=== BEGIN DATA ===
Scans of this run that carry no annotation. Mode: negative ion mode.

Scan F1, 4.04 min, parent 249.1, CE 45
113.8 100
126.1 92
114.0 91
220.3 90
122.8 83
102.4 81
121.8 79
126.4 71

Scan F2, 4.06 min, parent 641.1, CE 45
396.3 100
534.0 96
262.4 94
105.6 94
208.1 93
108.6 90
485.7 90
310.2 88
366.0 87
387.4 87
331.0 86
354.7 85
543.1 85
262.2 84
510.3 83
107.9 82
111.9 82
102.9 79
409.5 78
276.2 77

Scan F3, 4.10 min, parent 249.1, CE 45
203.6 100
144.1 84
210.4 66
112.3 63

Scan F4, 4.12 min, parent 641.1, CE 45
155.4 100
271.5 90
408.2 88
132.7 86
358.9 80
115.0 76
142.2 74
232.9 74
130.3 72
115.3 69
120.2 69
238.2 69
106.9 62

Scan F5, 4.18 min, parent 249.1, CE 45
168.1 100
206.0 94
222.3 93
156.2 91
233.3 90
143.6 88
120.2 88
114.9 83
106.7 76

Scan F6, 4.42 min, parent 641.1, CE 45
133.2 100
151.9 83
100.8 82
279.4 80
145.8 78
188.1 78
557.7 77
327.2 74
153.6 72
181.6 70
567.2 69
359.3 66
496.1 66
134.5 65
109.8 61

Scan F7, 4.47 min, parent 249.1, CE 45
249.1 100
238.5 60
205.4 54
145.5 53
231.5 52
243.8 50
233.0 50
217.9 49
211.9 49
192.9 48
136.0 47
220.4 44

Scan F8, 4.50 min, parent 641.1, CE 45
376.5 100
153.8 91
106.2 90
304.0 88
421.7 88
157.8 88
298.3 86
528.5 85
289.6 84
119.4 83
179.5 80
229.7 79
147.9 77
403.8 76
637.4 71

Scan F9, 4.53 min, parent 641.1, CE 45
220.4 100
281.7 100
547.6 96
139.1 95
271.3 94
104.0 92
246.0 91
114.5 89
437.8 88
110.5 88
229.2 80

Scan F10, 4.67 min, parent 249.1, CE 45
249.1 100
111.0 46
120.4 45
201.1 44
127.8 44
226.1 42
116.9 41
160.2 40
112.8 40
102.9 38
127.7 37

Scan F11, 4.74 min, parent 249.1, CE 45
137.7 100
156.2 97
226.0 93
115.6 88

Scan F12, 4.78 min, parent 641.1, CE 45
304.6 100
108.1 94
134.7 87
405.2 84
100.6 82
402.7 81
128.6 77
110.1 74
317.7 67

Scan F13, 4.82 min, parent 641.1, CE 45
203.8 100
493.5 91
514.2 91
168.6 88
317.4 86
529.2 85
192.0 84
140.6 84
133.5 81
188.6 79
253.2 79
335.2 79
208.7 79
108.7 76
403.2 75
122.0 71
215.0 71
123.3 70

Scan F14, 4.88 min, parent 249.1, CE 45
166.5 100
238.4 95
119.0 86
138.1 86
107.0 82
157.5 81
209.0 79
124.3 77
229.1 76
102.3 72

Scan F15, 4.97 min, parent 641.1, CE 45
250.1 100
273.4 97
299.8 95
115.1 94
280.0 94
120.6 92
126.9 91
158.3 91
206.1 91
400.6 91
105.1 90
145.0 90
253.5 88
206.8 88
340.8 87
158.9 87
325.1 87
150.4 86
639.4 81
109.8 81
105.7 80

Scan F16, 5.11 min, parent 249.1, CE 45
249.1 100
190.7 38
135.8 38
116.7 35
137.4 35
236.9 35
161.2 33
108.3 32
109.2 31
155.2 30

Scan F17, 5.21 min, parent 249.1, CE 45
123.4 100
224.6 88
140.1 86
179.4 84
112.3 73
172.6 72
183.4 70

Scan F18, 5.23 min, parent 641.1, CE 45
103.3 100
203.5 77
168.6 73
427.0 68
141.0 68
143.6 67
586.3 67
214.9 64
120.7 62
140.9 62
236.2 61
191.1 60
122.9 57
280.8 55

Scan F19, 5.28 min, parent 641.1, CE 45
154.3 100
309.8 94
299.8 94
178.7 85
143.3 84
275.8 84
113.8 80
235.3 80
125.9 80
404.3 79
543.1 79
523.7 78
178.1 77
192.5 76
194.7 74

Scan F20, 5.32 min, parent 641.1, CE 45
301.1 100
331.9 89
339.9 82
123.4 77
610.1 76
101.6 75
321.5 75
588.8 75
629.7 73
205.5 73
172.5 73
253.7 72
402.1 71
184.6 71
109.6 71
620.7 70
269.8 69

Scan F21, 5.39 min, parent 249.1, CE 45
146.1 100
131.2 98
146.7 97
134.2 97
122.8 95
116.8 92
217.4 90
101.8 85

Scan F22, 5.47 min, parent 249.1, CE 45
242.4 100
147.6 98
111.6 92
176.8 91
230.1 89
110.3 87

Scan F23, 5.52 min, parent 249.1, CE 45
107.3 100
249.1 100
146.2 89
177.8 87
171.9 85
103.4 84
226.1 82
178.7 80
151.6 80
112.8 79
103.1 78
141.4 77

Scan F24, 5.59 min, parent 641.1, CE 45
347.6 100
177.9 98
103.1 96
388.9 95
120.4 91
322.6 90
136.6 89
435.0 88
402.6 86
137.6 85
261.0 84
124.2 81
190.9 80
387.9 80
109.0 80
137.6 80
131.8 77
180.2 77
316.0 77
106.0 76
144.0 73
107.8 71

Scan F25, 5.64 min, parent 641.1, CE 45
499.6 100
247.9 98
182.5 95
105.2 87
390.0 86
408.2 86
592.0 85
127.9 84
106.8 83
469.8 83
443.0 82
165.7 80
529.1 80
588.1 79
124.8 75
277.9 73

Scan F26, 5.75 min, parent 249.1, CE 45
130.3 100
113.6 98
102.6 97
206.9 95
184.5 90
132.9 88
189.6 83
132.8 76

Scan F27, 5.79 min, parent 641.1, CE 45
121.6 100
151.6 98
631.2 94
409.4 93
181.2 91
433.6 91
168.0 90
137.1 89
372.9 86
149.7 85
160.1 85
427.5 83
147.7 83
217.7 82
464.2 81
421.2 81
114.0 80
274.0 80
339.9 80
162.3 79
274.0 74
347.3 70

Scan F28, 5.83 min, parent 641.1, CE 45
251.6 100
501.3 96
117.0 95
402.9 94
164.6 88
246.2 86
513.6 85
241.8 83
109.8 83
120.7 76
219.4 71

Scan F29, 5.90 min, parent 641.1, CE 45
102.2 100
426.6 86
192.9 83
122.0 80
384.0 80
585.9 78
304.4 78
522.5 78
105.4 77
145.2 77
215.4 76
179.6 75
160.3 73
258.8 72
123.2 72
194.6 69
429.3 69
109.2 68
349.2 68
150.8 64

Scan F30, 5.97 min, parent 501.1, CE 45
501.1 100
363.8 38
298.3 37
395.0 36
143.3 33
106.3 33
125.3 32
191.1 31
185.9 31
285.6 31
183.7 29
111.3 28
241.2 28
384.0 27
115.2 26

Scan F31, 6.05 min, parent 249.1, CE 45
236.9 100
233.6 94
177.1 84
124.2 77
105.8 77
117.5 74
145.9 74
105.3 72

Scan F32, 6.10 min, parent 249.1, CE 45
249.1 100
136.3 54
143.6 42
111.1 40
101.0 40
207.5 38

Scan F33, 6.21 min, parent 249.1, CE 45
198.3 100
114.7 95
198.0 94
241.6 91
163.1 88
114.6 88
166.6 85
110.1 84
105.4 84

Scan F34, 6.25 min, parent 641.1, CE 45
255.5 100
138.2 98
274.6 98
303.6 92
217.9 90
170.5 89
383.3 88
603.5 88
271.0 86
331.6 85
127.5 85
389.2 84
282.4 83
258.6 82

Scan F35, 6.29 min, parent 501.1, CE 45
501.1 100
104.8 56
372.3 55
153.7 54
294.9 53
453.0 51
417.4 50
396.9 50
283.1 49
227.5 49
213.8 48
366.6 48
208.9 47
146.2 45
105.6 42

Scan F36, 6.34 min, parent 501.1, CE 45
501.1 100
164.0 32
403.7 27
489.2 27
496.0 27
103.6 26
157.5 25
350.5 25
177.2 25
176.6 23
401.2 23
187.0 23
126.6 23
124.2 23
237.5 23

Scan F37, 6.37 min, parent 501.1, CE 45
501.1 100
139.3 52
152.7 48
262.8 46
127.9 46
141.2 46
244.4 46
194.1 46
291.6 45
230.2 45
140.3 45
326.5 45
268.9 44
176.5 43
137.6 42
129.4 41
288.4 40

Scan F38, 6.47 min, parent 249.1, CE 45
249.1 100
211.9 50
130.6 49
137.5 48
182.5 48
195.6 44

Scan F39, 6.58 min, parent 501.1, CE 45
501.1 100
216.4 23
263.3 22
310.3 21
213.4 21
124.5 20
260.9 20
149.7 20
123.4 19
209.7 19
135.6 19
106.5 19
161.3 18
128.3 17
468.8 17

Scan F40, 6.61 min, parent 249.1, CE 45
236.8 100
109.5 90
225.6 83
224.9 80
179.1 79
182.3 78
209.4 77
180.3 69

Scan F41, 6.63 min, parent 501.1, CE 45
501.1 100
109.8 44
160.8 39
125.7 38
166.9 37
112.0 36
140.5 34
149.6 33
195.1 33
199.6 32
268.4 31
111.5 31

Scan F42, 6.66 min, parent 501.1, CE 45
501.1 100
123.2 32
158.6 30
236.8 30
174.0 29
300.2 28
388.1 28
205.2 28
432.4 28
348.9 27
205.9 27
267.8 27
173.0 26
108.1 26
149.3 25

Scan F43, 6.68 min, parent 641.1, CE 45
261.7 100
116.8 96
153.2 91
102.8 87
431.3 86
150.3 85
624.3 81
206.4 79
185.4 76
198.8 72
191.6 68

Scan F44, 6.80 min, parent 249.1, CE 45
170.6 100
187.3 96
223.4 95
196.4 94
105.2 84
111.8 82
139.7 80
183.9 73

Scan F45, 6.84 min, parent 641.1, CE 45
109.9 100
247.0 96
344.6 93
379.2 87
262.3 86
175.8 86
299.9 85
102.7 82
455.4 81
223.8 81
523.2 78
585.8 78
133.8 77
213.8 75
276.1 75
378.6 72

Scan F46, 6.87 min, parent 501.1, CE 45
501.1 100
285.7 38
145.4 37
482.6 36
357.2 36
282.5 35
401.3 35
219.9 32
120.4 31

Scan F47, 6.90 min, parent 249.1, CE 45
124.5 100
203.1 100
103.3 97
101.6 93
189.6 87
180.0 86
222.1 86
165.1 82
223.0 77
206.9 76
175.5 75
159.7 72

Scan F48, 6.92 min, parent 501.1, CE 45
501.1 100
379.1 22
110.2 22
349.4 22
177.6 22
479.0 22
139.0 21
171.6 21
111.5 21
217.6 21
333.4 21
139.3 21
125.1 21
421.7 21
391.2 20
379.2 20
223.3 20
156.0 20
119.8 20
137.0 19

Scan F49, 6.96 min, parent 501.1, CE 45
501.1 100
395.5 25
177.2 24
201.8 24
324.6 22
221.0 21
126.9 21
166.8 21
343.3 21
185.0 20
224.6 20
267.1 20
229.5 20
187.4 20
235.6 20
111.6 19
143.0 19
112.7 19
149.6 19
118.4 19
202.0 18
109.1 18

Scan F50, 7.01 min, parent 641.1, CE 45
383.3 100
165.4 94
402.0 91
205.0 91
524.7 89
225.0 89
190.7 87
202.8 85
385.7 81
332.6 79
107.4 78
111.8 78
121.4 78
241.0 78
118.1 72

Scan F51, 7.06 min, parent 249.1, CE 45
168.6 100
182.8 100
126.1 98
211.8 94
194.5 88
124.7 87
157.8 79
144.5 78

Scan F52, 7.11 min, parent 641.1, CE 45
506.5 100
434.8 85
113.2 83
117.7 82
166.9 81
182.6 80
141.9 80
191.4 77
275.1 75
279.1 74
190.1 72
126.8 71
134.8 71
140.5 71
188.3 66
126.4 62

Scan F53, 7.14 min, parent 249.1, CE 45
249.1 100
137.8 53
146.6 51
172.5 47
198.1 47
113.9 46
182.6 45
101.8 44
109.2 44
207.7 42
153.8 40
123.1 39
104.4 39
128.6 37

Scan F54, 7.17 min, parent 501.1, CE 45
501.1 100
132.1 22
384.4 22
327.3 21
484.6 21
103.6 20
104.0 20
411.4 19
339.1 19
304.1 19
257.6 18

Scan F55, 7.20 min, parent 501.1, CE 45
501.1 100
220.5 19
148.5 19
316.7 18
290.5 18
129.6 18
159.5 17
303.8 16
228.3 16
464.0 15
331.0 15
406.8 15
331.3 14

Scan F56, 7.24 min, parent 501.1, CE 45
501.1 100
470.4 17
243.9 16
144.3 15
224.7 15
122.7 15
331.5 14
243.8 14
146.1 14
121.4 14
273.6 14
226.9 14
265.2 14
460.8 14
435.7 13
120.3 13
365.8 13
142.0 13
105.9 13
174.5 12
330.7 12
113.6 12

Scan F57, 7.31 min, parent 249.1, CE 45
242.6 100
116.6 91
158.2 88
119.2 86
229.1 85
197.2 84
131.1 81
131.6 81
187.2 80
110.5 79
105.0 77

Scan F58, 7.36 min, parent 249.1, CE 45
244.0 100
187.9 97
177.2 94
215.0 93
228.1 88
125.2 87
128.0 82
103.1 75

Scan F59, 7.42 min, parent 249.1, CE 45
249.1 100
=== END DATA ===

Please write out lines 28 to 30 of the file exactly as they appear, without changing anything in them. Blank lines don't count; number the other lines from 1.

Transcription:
111.9 82
102.9 79
409.5 78